How to Pick the Perfect Running Shoes

4 Things to Consider When Shopping for Your Next Pair of Sneaks

Favorite Running Shoes Fall 2014

I started running when I was thirteen. In those days, a long run maxed out somewhere in the neighborhood of two miles. Literally, somewhere in the neighborhood. When I started high school I joined the cross country team under the counsel of my mom who had warned me that getting involved would be the only way to make friends. My long-runs crept up for two mile sprints to eight mile hauls. Come college I stepped up my game from 5K races to full marathons. It was in the training for 26.2 miles of pavement pounding that I truly felt I could consider myself an expert in the sport.

As someone who had now been running for over a decade (when did I get so old?), I know that the my shoes can make or break a run. Unlike a new pair of pumps, this is not the time to choose your shoes based on aesthetics. If you truly want to have a great running experience you need to follow the advice you’ve probably heard your mother dish out– look for comfort over all else. 

Here, to help you pick out the perfect pair, I’m sharing 4 things you should consider when shopping for your next set of running shoes. And just for fun, I’m throwing in a round up of the latest batch of running shoes to hit the shelves because, lets be honest, good advice is easier to follow when served up in style.

1. Know Your Foot Type & Running Style

Feet generally fall into one of three shapes–flat, high arches, or neutral. The easiest way to determine which shape your foot most closely resembles is by seeking out the expertise of someone at a specialty running store. You can also gauge your foot shape by having a look a the bottom of an old pair of sneakers. This is due to the fact that your foot shape has a lot of impact on your running style and can cause uneven wearing of your shoe soles.

If you have flat feet, you are also likely to over-pronate, or roll your feet in when you run. To correct for this, you’ll want to look for a stability shoe that can counter that movement. High arches can cause the opposite effect known as under-pronation, or the outward rolling of your foot. If this is you, you’ll want to see out a flexible shoes with a soft mid-sole that can absorb shock. If your lucky enough to have a normal foot- congrats! You are the least likely to experience problems and can opt for a neutral shoe.

In addition to consider how your foot rolls (or doesn’t) you should also think about where you place the most impact when you run. I know for example, that I have a strong tendancy to run heavily on my forefoot versus heal to toe. This style means I need a shoes with more cushion in upper sole than the heal however you might be the opposite depending on your personal style.

2. Account for Body Aches and Pains

Body  pains can often be attributed to the wearing the wrong shoe. With your current pair, are you experiencing low back pain, shine splints, or other aches? If so, there’s a chance that the style you’ve chosen is to suited to your needs.

With my last pair of running shoes I decided to move from a well cushioned style into a minimalist one. Bad move. While I loved the lightweight feel, the reality was that the shoe did not provide the support I needed which resulted in lingering lower back pain after my long runs.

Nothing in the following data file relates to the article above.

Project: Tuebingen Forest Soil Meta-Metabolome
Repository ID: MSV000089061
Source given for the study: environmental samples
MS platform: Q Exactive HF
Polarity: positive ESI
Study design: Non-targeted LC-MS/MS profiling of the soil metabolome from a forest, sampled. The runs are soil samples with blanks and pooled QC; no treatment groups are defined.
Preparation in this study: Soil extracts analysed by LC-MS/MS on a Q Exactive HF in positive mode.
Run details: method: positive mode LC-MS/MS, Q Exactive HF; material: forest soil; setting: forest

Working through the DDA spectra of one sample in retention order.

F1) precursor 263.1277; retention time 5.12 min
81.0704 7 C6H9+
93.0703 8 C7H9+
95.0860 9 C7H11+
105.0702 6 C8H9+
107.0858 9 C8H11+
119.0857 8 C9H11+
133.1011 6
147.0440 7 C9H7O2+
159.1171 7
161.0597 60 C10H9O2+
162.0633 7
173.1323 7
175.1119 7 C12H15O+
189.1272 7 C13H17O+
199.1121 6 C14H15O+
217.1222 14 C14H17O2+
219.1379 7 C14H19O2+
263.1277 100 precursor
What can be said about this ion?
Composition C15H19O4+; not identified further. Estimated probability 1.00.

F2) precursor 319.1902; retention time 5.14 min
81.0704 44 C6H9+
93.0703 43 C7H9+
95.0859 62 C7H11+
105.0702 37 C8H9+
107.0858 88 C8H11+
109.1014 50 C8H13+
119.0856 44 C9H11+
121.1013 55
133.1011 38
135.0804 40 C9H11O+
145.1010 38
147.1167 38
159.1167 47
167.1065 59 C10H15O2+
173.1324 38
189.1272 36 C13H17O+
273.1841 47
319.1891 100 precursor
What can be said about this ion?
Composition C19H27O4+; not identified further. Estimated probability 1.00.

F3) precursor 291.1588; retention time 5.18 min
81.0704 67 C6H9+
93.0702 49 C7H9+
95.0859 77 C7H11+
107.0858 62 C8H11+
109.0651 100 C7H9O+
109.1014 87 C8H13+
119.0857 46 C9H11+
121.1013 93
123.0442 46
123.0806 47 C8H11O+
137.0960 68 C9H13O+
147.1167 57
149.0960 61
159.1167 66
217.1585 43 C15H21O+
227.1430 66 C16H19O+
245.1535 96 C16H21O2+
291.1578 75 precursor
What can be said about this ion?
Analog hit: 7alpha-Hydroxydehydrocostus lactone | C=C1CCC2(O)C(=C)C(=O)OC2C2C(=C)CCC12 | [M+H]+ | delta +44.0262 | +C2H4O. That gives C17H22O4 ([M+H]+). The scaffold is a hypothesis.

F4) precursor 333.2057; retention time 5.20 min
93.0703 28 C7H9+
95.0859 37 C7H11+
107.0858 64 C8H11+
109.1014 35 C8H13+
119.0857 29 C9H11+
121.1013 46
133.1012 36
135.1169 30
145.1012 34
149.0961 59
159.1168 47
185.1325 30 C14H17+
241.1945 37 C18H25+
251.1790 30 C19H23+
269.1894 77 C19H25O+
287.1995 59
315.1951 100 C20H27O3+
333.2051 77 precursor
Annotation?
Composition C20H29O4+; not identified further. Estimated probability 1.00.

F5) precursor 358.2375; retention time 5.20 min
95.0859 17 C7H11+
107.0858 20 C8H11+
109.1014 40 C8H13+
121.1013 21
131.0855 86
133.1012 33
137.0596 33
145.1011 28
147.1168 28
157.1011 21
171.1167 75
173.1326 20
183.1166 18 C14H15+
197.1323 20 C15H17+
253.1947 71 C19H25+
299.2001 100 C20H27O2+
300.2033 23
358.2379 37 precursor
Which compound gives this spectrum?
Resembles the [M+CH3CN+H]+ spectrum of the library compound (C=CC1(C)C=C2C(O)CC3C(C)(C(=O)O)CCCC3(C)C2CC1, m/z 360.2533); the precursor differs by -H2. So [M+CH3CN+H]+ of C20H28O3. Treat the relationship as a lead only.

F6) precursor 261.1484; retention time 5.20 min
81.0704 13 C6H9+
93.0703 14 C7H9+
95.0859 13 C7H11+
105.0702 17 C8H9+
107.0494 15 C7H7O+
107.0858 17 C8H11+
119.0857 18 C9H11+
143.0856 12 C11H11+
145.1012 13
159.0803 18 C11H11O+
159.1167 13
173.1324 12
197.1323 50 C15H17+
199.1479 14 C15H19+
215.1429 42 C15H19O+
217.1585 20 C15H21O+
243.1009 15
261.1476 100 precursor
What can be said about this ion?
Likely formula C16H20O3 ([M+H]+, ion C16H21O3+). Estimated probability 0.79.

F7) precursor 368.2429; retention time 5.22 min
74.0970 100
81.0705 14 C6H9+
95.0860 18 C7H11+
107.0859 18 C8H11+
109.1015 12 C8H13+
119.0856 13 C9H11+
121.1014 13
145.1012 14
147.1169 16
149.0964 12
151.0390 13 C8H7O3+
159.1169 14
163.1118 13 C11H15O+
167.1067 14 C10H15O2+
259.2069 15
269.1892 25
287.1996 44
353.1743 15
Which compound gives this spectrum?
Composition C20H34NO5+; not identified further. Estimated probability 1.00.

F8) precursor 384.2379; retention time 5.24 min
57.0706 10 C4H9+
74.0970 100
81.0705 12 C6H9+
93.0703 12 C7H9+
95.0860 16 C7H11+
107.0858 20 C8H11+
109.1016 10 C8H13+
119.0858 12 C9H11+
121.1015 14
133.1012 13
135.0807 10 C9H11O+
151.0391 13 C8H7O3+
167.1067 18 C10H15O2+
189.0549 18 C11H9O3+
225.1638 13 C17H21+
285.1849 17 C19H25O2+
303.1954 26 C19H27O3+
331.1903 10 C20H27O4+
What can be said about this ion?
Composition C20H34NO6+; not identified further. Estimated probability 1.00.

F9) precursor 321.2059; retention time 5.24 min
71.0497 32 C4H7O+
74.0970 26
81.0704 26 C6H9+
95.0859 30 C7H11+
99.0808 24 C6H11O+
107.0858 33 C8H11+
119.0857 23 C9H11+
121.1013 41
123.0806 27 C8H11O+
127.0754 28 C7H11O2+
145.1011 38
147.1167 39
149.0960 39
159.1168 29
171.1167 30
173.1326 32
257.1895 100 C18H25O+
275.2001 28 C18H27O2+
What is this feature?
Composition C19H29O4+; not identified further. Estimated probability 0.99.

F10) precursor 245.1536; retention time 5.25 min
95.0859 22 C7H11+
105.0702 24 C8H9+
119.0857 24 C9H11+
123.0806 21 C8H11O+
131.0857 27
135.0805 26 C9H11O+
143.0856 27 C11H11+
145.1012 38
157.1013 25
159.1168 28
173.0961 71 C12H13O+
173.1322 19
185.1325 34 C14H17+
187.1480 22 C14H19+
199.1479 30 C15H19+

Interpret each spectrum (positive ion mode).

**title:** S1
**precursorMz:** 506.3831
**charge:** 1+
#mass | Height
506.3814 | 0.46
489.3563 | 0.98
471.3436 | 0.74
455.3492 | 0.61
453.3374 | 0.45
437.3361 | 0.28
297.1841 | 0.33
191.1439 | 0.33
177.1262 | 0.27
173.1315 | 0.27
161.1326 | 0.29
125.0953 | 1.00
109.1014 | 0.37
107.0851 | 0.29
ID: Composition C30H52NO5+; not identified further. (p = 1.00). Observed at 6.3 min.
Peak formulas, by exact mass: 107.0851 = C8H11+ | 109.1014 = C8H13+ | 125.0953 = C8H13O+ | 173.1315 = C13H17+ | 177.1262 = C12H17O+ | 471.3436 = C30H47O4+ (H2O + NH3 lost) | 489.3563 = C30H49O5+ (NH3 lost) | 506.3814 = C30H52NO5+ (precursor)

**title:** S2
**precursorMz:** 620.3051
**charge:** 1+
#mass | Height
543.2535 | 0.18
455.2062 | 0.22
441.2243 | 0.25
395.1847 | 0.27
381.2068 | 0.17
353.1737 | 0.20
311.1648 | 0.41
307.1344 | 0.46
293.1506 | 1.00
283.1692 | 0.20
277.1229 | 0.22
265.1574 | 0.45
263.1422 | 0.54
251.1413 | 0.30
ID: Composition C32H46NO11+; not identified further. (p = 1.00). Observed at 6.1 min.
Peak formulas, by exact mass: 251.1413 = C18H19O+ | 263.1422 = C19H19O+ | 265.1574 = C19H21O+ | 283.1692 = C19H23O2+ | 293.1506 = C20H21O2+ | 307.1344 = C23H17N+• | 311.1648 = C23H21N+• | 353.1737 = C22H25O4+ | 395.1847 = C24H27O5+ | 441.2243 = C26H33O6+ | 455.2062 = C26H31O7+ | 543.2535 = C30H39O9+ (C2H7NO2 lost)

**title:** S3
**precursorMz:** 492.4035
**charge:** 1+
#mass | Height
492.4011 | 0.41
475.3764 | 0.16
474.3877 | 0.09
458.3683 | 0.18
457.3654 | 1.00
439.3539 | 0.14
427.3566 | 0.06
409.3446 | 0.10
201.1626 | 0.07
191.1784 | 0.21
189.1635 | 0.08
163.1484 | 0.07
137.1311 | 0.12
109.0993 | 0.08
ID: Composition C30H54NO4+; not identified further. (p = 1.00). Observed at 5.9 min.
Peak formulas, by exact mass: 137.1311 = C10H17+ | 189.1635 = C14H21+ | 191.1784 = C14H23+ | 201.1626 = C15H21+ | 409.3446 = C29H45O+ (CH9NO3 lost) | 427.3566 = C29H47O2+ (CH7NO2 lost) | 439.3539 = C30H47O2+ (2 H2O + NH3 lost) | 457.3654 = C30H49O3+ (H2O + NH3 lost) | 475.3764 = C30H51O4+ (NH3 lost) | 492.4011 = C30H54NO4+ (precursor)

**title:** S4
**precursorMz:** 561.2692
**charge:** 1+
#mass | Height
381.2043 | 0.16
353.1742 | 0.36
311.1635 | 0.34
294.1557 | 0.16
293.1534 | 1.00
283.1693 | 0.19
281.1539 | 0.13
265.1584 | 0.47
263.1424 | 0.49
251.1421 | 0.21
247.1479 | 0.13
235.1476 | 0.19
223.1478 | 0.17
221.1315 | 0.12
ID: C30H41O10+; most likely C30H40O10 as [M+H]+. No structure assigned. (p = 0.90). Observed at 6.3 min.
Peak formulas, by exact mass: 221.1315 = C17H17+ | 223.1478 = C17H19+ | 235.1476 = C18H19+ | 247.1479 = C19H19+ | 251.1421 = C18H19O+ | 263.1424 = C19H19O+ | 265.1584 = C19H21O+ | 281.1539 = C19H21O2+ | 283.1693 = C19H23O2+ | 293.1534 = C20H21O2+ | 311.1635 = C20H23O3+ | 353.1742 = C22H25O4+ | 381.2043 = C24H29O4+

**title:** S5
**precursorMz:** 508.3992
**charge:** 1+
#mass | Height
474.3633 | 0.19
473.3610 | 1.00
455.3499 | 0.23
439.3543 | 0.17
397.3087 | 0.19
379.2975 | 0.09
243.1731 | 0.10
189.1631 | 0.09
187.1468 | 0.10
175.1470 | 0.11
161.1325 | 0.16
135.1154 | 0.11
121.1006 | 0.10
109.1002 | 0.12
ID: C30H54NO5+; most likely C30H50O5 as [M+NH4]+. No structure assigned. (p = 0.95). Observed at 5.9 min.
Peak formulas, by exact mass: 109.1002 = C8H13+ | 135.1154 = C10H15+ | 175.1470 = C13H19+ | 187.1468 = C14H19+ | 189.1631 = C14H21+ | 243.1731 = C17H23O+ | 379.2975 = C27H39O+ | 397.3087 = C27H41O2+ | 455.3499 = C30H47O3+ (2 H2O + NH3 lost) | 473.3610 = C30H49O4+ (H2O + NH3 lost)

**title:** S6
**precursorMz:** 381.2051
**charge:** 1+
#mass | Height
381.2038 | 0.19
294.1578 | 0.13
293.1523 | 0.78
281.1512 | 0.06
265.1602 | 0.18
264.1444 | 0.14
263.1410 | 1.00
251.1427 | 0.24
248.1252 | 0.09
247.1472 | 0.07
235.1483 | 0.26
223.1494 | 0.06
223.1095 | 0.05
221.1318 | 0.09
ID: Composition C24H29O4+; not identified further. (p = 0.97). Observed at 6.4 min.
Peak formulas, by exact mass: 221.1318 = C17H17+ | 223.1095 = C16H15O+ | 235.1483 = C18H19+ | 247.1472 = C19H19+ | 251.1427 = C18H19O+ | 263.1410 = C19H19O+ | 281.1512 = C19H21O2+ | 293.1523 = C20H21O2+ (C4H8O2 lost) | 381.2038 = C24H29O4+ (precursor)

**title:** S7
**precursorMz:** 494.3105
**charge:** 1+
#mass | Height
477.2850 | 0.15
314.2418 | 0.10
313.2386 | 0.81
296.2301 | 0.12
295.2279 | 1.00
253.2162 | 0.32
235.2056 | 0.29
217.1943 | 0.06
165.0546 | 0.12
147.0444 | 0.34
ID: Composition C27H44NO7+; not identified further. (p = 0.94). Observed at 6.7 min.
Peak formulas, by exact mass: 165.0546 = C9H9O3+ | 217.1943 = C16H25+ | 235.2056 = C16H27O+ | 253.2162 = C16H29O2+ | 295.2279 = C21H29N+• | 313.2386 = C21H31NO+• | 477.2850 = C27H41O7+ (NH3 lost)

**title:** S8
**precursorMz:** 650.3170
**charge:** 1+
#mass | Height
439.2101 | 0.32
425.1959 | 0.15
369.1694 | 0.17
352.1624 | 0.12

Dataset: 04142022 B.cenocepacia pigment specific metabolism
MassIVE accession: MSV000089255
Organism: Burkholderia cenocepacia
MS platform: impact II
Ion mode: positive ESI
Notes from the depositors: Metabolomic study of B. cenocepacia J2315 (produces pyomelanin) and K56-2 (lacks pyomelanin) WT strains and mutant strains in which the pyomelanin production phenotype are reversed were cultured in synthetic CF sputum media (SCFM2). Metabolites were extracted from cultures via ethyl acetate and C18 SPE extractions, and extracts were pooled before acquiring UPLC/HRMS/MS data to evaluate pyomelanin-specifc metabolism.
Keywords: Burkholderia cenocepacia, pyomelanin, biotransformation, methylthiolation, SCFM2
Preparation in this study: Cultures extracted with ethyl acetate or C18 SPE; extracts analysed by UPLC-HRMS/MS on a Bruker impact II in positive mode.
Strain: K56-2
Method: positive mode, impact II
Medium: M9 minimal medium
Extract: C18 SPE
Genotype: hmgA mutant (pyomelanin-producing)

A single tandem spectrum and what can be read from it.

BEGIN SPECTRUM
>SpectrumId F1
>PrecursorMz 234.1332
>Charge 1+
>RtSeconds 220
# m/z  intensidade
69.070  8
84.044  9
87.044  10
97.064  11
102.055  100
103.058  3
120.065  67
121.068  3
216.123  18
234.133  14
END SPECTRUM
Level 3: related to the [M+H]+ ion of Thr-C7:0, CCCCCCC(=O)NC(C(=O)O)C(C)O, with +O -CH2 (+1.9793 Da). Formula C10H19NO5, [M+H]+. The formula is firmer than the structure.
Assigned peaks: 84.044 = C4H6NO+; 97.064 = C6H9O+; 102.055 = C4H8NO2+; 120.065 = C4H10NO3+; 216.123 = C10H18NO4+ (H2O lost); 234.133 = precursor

When you run your body absorbs 2.5x times its weight each time your feet pound the pavement. You need shoes that can support that kind of impact. If you want to avoid long-term injury it’s always best to pick a pair of shoes that is designed to meet the demands of the sport.

3. Think like Goldilocks- Not too small, Not too big, Just right

The fit of your running shoes is particularly important for achieving maximum comfort. Though you may think you know your shoe size it’s important to always remeasure before buying a new pair. Your foot shape changes over time and can get slightly longer or wider particularly if you run frequently.

When you try on your shoes, you want there to be a little room at the top of the toe box so that your toes don’t get pinched. You also want to pay attention to how the shoe feels around the foot. It should provide support but shouldn’t squeeze in any spots. You want to watch for any spots that rub funny and could cause potential. blisters.

Additionally, it’s important that you mimic exactly how you plan to wear the shoes. Bring a pair of socks you typically wear as well as any orthodics you use. If possible you should always shop for shoes at the end of the day when your feet are a bit swollen. Your feet also swell during a run so this is the most representative of the size you need.

4. Buy for Your Running Style

Your style of running plays a big role in the type of shoes that you need. There are three aspects to consider– distance, road type, and time of day.

Are you a sprinter or a long distance runner? Sprinters should look for lightweight shoes and will find the new minimalists styles attractive. Long distance runners on the other hand, should look for shoes that provide more cushion. The longer periods of continuos impact requires a shoe that can withstand the beating.

Do your runs typically take you to the road or into nature? Hard pavement surfaces can be rough on the knees and low back, another reason to look for shoes with extra cushion. Trail runs throw additional obstacles into the mix like loose dirt and rocks and are best maneuvered in a pair of shoes with heavy traction on the sole.

Do you find yourself heading out for a run when it’s light out or after the sun sets? If the latter, you’ll want to look for a shoe that has reflective material. This will help to keep you visible to others on the road.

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Let us know what tips you’d add to our list! Comment below or tweet us @SingleDiariesXO!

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